Whether women’s orgasm is an adaptation is arguably the most contentious question in the study of the evolution of human sexuality. Indeed, this question is a veritable litmus test for adaptationism, separating those profoundly impressed with the pervasive and myriad correspondences between organisms’ phenotypes and their conditions of life from those who apply the “onerous concept” of adaptation with more caution, skepticism or suspicion. Yet, the adaptedness of female orgasm is a question whose answer will elucidate mating dynamics in humans and nonhuman primates. There are two broad competing explanations for the evolution of orgasm in women: (1) the mate-choice hypothesis, which states that female orgasm has evolved to function in mate selection and (2) the byproduct hypothesis, which states that female orgasm has no evolutionary function, existing only because women share some early ontogeny with men, in whom orgasm is an adaptation. We review evidence for these hypotheses and identify areas where relevant evidence is lacking. Although additional research is needed before firm conclusions can be drawn, we find that the mate-choice hypothesis receives more support. Specifically, female orgasm appears to have evolved to increase the probability of fertilization from males whose genes would improve offspring fitness.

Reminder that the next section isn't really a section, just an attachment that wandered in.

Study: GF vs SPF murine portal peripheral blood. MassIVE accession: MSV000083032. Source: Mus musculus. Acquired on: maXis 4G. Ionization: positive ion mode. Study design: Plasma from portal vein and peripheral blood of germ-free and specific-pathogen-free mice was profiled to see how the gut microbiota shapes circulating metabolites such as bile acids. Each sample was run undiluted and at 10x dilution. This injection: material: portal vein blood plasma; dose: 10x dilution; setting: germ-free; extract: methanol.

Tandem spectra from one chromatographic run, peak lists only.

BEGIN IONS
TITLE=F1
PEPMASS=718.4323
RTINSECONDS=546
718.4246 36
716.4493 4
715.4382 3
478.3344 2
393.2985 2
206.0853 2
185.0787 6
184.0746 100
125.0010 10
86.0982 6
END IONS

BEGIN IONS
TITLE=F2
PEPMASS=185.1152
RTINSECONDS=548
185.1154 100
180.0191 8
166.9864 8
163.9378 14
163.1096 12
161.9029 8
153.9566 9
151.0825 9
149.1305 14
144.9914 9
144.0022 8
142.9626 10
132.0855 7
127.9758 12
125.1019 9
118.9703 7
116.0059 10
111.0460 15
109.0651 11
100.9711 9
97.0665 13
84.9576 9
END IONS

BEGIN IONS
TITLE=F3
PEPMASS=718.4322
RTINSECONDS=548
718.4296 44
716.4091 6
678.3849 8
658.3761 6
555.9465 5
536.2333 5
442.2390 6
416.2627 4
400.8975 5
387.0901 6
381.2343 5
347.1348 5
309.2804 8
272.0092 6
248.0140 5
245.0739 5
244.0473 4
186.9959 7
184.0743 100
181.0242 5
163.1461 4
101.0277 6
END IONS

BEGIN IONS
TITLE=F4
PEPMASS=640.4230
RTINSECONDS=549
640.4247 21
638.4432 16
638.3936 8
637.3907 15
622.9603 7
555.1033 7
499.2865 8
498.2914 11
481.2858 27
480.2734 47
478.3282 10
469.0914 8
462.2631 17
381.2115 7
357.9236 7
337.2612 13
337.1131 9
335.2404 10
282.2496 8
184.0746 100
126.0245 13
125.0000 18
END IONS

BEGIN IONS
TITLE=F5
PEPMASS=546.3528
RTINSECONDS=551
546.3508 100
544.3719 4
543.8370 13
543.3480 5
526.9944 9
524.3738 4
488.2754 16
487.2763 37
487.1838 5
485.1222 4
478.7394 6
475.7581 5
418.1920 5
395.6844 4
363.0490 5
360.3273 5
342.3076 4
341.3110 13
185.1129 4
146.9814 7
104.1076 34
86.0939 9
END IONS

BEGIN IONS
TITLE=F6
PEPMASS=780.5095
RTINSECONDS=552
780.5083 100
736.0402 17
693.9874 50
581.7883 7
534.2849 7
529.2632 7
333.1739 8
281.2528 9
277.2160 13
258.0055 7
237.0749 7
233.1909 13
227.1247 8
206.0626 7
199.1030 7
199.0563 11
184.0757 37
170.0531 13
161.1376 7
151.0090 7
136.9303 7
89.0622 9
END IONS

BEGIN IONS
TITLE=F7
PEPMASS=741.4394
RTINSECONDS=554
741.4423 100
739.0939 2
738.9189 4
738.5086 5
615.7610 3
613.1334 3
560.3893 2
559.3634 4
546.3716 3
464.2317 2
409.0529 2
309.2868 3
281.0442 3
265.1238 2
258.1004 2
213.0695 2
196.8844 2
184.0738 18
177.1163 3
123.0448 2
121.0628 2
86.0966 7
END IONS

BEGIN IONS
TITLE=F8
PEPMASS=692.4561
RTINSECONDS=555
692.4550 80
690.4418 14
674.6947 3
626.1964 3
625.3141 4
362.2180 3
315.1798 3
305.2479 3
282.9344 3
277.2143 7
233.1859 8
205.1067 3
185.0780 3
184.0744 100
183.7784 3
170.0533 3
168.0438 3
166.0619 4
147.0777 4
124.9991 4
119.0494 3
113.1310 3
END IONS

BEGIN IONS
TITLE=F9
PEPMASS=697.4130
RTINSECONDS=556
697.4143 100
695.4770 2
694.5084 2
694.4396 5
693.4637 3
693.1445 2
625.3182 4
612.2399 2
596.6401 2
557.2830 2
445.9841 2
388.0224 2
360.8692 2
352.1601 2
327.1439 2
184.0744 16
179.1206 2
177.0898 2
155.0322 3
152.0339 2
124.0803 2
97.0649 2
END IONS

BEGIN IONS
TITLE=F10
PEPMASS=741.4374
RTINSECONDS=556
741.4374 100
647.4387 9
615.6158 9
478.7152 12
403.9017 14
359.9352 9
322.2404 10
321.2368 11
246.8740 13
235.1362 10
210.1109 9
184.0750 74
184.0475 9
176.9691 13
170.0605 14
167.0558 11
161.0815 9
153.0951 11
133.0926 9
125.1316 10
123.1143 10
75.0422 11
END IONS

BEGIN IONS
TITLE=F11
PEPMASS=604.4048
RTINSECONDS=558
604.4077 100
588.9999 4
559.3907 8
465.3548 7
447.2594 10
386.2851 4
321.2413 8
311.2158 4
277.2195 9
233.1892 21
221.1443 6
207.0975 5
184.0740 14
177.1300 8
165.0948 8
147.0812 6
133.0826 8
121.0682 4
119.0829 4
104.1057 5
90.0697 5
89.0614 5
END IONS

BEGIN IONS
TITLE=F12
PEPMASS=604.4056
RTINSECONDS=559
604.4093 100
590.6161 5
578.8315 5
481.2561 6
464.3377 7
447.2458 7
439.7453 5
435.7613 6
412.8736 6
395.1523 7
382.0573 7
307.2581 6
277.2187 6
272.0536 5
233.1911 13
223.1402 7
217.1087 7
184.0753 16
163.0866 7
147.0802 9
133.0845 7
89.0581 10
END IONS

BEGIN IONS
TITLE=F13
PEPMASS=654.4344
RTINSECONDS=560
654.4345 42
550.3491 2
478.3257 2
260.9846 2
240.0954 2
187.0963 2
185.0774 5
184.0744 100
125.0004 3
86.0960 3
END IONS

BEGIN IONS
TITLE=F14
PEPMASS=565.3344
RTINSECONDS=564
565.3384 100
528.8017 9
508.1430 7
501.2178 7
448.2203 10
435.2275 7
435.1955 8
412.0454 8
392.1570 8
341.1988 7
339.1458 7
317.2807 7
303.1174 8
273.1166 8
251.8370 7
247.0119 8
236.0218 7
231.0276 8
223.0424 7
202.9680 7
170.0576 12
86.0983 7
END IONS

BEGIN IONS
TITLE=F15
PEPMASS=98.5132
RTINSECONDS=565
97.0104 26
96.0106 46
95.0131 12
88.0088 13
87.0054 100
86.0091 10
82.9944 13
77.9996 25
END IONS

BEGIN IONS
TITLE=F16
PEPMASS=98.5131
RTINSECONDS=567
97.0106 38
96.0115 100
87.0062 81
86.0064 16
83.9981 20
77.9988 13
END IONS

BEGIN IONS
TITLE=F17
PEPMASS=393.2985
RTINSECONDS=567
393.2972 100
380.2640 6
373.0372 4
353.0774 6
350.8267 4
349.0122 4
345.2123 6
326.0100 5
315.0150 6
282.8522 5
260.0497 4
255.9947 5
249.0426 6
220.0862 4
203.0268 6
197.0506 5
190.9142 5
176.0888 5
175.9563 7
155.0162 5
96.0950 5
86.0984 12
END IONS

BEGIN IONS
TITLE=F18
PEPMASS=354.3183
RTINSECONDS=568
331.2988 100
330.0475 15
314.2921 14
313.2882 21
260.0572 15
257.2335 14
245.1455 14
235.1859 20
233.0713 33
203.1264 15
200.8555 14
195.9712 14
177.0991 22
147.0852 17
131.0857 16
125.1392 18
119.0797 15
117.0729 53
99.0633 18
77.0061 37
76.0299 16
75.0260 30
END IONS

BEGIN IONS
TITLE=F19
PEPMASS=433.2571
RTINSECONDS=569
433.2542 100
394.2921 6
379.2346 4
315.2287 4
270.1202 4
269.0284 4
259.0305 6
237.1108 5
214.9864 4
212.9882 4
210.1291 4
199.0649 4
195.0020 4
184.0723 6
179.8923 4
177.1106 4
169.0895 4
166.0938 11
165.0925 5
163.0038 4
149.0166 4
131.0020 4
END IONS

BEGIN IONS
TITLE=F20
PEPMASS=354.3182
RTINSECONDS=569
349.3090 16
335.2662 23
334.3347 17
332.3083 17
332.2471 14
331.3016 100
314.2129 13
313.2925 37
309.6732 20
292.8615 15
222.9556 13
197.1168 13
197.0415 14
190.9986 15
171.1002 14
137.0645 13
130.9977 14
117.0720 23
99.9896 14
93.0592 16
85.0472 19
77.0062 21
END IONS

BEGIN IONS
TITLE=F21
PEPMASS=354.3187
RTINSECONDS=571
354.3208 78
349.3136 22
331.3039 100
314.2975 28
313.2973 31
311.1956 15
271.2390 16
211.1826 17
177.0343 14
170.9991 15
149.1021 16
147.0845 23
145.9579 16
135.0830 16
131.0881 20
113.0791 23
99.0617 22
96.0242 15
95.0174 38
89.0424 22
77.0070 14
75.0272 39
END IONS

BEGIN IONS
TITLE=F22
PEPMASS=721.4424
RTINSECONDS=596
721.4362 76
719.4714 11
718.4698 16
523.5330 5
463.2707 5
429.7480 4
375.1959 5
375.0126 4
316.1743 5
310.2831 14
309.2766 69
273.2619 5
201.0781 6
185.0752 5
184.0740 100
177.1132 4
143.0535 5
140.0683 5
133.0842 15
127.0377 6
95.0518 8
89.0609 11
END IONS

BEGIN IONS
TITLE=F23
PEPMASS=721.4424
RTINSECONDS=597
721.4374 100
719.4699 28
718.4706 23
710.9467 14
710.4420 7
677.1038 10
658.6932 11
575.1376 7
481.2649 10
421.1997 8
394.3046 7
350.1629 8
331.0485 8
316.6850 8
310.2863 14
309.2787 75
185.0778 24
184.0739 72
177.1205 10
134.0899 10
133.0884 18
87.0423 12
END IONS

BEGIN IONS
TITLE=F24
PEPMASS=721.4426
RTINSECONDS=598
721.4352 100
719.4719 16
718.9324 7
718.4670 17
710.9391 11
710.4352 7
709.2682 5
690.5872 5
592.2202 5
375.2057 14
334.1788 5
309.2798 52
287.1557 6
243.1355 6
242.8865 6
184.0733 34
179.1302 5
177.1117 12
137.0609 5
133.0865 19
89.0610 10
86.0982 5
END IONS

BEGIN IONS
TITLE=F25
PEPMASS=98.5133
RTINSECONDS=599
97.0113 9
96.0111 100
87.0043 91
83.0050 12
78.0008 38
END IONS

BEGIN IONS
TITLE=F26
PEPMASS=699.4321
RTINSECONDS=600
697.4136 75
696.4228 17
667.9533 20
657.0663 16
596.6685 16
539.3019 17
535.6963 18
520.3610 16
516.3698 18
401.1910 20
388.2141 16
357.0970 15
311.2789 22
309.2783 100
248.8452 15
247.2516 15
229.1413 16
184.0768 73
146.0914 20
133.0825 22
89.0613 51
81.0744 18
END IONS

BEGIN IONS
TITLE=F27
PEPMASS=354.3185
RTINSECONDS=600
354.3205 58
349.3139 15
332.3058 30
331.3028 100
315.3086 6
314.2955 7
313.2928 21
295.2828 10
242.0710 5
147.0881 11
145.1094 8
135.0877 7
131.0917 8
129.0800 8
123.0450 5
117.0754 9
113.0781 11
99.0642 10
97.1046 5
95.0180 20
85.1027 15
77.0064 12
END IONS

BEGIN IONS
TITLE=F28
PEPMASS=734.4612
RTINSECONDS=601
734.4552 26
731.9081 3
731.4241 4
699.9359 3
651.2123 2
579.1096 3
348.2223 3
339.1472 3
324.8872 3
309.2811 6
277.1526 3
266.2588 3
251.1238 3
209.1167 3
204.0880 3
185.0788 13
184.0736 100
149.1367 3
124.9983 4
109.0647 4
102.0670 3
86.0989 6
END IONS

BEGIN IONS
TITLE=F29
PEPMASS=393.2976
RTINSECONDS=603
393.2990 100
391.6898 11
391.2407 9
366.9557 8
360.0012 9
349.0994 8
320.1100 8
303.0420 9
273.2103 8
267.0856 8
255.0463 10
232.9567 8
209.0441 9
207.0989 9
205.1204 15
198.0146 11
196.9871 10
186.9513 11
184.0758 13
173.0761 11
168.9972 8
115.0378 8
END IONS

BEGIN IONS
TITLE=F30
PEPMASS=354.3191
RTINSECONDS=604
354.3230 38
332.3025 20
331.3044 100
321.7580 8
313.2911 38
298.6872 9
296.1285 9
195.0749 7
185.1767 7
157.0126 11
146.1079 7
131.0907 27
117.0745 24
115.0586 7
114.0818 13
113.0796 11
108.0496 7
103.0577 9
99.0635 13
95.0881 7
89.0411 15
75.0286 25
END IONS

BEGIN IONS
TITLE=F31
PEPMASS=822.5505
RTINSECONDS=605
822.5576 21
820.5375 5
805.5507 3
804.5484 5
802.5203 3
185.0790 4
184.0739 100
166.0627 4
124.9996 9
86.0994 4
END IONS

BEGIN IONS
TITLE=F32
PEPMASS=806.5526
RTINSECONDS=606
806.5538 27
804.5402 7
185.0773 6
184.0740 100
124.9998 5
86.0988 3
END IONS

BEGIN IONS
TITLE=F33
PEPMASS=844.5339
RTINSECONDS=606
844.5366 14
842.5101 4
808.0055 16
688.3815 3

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We thank Drew Bailey, J. Michael Bailey, Steven Gaulin, the Editor, and three anonymous reviewers for their helpful comments on previous drafts of this article.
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Puts, D.A., Dawood, K. & Welling, L.L.M. Why Women Have Orgasms: An Evolutionary Analysis. Arch Sex Behav 41, 1127–1143 (2012). https://doi.org/10.1007/s10508-012-9967-x